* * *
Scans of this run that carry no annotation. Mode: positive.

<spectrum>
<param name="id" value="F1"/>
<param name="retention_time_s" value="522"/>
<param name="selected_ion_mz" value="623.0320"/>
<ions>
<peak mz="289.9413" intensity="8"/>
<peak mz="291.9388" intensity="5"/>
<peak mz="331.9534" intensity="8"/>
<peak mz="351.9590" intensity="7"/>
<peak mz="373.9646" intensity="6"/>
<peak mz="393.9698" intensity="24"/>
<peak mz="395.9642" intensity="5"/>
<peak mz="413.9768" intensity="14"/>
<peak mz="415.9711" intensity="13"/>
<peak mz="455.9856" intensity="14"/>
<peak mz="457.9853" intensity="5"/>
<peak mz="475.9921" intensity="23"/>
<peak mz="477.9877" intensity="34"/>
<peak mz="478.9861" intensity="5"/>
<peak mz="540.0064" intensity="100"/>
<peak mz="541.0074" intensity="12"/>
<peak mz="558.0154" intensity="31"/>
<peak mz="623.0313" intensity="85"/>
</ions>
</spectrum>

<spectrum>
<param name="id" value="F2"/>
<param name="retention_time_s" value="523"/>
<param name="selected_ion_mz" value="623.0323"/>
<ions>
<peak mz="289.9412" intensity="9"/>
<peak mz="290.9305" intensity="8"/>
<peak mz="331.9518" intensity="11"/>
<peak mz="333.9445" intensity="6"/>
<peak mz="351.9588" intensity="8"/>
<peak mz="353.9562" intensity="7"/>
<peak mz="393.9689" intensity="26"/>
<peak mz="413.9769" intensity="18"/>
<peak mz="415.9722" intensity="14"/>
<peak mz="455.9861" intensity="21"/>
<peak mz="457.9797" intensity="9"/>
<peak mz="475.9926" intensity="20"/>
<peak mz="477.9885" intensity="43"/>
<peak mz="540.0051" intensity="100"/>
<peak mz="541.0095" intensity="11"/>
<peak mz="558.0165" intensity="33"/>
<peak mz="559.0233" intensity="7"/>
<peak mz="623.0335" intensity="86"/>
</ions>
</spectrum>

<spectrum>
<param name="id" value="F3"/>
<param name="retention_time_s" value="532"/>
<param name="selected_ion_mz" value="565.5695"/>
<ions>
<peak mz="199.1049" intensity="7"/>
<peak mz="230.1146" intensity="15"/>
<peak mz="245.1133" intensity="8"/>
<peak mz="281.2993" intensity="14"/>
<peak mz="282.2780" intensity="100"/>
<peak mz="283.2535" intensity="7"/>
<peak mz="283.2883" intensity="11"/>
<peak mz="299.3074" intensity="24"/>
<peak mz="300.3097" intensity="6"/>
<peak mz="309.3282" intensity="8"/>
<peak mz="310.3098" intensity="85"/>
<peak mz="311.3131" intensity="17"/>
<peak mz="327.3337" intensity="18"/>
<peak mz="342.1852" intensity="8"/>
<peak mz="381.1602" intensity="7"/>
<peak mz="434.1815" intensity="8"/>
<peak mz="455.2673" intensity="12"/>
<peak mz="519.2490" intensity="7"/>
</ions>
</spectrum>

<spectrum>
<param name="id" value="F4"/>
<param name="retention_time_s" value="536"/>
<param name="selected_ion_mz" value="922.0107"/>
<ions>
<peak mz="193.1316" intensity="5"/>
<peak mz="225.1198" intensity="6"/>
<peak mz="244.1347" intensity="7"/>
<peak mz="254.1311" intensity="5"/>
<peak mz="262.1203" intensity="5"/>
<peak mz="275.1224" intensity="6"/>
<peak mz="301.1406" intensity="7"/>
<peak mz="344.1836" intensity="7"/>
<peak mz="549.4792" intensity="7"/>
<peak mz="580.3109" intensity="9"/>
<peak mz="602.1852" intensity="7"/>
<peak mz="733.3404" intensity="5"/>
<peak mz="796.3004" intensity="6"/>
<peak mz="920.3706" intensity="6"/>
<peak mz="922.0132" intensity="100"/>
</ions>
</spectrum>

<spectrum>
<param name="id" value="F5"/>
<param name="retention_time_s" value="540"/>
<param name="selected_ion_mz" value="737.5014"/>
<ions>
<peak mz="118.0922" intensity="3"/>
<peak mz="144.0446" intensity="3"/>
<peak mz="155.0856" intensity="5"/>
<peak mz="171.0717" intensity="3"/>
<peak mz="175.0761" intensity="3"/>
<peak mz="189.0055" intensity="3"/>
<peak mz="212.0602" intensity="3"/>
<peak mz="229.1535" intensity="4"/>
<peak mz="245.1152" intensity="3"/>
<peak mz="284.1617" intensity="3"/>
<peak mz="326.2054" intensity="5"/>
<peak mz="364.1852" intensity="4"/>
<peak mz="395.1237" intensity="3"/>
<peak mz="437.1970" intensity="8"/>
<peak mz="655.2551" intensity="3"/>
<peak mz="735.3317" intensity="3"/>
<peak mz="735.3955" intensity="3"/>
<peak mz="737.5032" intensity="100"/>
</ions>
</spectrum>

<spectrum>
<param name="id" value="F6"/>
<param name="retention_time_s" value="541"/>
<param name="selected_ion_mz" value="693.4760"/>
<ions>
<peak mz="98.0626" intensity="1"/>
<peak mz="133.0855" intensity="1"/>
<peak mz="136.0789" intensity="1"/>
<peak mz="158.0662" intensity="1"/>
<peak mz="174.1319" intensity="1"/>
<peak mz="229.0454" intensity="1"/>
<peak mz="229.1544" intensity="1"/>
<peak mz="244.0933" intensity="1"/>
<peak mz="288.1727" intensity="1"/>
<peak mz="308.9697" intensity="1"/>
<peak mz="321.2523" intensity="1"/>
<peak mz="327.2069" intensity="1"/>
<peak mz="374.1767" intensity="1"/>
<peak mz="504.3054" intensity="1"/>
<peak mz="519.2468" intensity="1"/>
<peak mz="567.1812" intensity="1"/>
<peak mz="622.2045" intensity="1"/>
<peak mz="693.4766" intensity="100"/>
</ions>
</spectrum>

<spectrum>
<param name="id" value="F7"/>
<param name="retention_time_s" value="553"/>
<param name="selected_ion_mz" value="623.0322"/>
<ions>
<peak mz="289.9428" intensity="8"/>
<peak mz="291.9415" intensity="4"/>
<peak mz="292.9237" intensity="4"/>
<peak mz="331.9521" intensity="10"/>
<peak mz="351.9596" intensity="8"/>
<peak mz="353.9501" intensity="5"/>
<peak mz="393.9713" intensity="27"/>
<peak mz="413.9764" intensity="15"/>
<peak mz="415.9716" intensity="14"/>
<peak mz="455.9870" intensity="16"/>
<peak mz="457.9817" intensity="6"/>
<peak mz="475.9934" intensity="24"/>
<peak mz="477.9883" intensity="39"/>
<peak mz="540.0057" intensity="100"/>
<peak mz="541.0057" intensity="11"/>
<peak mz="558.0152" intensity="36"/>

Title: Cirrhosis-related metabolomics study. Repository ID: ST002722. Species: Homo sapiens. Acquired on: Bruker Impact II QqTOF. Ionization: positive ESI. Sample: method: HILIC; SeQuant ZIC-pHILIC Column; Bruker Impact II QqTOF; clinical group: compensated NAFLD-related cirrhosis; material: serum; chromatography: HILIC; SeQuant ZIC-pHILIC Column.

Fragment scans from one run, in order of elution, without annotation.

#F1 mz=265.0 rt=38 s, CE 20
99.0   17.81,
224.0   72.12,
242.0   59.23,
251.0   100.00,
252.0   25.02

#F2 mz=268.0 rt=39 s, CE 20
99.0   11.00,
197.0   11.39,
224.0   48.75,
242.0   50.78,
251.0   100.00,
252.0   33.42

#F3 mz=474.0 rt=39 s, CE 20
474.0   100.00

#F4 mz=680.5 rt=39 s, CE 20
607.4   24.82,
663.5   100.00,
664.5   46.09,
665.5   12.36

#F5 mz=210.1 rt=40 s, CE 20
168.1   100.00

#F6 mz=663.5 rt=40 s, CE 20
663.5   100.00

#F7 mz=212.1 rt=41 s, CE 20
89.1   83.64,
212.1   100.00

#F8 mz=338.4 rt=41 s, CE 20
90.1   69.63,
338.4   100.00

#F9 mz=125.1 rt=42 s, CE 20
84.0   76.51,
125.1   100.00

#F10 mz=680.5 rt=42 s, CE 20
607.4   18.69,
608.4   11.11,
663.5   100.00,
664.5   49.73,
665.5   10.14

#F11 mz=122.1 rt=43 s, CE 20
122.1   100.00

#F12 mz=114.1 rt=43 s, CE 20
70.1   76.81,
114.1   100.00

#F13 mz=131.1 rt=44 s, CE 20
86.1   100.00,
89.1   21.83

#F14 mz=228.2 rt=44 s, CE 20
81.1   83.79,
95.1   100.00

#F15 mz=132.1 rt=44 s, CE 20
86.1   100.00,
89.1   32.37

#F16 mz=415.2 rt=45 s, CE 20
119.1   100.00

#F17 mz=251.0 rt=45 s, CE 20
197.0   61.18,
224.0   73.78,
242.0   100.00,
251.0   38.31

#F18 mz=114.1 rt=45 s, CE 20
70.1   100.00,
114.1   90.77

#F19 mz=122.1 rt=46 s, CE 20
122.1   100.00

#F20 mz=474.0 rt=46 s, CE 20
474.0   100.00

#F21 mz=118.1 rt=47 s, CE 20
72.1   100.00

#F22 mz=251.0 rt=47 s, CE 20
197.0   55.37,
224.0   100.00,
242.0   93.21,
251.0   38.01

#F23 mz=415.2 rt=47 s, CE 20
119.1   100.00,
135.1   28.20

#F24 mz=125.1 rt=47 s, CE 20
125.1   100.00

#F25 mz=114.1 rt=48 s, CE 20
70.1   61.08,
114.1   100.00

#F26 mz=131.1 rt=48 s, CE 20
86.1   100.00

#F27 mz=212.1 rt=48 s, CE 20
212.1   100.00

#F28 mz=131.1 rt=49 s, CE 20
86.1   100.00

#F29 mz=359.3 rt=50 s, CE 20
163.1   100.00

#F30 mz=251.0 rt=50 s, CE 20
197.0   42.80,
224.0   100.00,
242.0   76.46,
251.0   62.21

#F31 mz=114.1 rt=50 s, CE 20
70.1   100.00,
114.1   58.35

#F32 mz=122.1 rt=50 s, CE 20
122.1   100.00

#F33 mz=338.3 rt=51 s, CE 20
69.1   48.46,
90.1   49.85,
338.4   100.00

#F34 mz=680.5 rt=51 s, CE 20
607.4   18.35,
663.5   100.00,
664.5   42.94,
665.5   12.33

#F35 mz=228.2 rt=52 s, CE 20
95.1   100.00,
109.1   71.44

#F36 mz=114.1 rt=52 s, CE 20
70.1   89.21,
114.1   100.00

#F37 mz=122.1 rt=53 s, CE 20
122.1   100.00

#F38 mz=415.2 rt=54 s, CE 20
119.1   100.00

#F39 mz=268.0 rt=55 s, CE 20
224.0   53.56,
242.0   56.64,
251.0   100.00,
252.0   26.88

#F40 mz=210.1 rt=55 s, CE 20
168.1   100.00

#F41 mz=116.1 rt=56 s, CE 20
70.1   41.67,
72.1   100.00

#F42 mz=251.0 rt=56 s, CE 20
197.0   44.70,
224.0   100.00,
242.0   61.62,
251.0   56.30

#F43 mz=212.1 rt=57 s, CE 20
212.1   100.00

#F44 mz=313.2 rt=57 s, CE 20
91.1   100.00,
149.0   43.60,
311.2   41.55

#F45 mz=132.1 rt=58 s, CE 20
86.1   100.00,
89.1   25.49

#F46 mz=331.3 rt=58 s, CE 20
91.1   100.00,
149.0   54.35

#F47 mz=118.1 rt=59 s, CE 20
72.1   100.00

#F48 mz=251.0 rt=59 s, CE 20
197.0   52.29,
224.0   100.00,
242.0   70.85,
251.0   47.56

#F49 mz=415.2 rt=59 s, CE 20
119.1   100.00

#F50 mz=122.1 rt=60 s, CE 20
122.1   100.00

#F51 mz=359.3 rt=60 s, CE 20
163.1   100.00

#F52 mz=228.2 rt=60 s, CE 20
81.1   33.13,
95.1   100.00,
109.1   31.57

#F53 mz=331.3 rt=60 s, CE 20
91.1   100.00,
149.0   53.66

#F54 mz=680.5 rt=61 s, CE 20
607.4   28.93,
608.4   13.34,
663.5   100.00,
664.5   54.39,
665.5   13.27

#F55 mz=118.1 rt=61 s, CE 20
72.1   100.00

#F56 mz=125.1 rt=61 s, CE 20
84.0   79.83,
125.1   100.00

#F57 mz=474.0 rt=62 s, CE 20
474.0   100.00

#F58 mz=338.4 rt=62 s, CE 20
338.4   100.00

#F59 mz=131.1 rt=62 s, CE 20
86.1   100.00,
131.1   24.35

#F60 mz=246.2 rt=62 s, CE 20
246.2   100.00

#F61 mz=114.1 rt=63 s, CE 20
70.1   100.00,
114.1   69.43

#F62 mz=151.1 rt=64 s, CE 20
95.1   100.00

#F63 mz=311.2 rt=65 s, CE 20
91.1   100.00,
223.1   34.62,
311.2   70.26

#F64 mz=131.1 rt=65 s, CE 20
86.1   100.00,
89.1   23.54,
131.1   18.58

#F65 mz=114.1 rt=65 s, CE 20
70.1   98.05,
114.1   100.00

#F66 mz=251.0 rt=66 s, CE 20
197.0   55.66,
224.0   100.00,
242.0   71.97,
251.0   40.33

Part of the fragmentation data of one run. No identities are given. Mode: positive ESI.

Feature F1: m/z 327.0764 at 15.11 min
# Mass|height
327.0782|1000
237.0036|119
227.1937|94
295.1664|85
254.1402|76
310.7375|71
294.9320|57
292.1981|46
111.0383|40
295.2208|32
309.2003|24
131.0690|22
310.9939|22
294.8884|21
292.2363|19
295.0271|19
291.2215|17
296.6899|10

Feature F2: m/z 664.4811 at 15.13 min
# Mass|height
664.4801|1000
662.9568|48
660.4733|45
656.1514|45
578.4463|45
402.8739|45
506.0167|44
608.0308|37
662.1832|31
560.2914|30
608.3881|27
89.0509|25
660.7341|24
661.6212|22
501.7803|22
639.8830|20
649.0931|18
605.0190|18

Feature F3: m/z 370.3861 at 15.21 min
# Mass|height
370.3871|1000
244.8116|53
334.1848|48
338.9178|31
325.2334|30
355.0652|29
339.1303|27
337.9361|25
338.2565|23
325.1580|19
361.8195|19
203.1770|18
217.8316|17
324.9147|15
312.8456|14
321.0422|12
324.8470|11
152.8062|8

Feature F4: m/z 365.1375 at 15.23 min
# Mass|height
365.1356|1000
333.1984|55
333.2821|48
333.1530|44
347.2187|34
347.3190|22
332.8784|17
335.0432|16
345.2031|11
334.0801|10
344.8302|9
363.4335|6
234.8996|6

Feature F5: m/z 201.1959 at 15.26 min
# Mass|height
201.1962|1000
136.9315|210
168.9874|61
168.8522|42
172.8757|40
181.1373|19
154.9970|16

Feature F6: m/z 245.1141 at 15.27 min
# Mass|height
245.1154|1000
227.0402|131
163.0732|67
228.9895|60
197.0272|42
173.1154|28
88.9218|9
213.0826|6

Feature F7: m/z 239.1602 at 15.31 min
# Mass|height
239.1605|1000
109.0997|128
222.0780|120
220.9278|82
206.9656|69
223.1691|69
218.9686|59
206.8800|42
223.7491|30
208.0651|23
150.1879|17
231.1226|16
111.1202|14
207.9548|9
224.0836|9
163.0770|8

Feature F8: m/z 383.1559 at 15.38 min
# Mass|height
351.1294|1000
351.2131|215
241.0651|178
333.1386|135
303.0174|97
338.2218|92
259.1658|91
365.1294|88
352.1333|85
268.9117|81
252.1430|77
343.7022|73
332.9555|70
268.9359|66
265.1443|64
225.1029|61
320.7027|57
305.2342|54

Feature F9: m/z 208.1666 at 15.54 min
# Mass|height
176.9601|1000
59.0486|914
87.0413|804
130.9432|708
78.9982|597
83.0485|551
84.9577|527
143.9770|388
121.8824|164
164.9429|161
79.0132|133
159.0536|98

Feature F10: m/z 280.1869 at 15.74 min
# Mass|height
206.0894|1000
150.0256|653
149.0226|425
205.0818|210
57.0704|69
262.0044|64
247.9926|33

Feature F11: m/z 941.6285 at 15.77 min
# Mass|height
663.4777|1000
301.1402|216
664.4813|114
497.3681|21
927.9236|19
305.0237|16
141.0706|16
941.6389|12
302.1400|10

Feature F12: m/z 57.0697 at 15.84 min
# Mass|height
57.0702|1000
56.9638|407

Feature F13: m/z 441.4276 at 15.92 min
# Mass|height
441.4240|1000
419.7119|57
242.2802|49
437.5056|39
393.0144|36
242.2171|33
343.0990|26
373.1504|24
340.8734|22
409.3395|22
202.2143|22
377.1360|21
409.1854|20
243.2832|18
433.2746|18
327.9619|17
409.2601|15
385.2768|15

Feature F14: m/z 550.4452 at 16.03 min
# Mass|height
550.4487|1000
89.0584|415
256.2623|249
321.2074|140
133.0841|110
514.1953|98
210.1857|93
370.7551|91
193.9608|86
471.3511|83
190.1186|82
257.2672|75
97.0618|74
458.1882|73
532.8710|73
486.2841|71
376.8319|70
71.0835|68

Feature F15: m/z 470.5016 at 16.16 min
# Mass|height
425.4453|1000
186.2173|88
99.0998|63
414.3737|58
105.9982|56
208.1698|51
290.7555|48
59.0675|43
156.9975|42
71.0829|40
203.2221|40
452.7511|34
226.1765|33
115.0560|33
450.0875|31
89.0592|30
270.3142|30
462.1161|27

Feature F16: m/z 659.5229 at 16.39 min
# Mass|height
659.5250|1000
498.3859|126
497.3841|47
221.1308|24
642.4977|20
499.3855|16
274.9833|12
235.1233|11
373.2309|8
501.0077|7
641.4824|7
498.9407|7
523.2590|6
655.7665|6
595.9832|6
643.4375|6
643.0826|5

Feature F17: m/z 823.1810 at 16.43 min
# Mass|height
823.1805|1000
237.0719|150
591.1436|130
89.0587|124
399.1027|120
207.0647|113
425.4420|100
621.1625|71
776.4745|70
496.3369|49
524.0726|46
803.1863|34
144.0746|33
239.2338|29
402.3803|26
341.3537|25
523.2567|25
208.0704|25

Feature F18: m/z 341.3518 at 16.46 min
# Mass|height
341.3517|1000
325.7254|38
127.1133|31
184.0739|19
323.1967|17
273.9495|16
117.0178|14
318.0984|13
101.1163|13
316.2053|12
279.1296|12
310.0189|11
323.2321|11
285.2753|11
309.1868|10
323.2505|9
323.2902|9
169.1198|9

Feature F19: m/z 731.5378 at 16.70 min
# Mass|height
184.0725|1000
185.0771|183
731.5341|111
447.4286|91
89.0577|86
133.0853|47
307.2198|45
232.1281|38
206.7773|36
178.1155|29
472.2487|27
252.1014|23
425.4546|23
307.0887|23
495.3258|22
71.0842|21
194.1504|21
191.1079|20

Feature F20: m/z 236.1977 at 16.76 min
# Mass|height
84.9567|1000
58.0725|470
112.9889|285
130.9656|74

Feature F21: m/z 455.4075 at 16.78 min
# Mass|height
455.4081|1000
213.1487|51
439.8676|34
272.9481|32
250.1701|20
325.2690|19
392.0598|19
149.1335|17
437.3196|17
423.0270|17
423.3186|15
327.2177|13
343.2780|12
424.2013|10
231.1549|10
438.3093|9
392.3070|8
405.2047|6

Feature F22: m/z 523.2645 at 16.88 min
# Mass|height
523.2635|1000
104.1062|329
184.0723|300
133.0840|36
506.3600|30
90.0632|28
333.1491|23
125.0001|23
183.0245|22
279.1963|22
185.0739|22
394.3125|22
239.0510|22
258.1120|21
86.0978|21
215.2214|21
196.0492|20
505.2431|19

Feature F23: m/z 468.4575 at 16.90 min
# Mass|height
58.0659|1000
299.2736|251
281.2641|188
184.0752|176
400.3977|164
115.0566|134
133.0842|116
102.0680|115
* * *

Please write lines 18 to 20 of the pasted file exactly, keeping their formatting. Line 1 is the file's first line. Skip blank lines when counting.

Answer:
<peak mz="475.9921" intensity="23"/>
<peak mz="477.9877" intensity="34"/>
<peak mz="478.9861" intensity="5"/>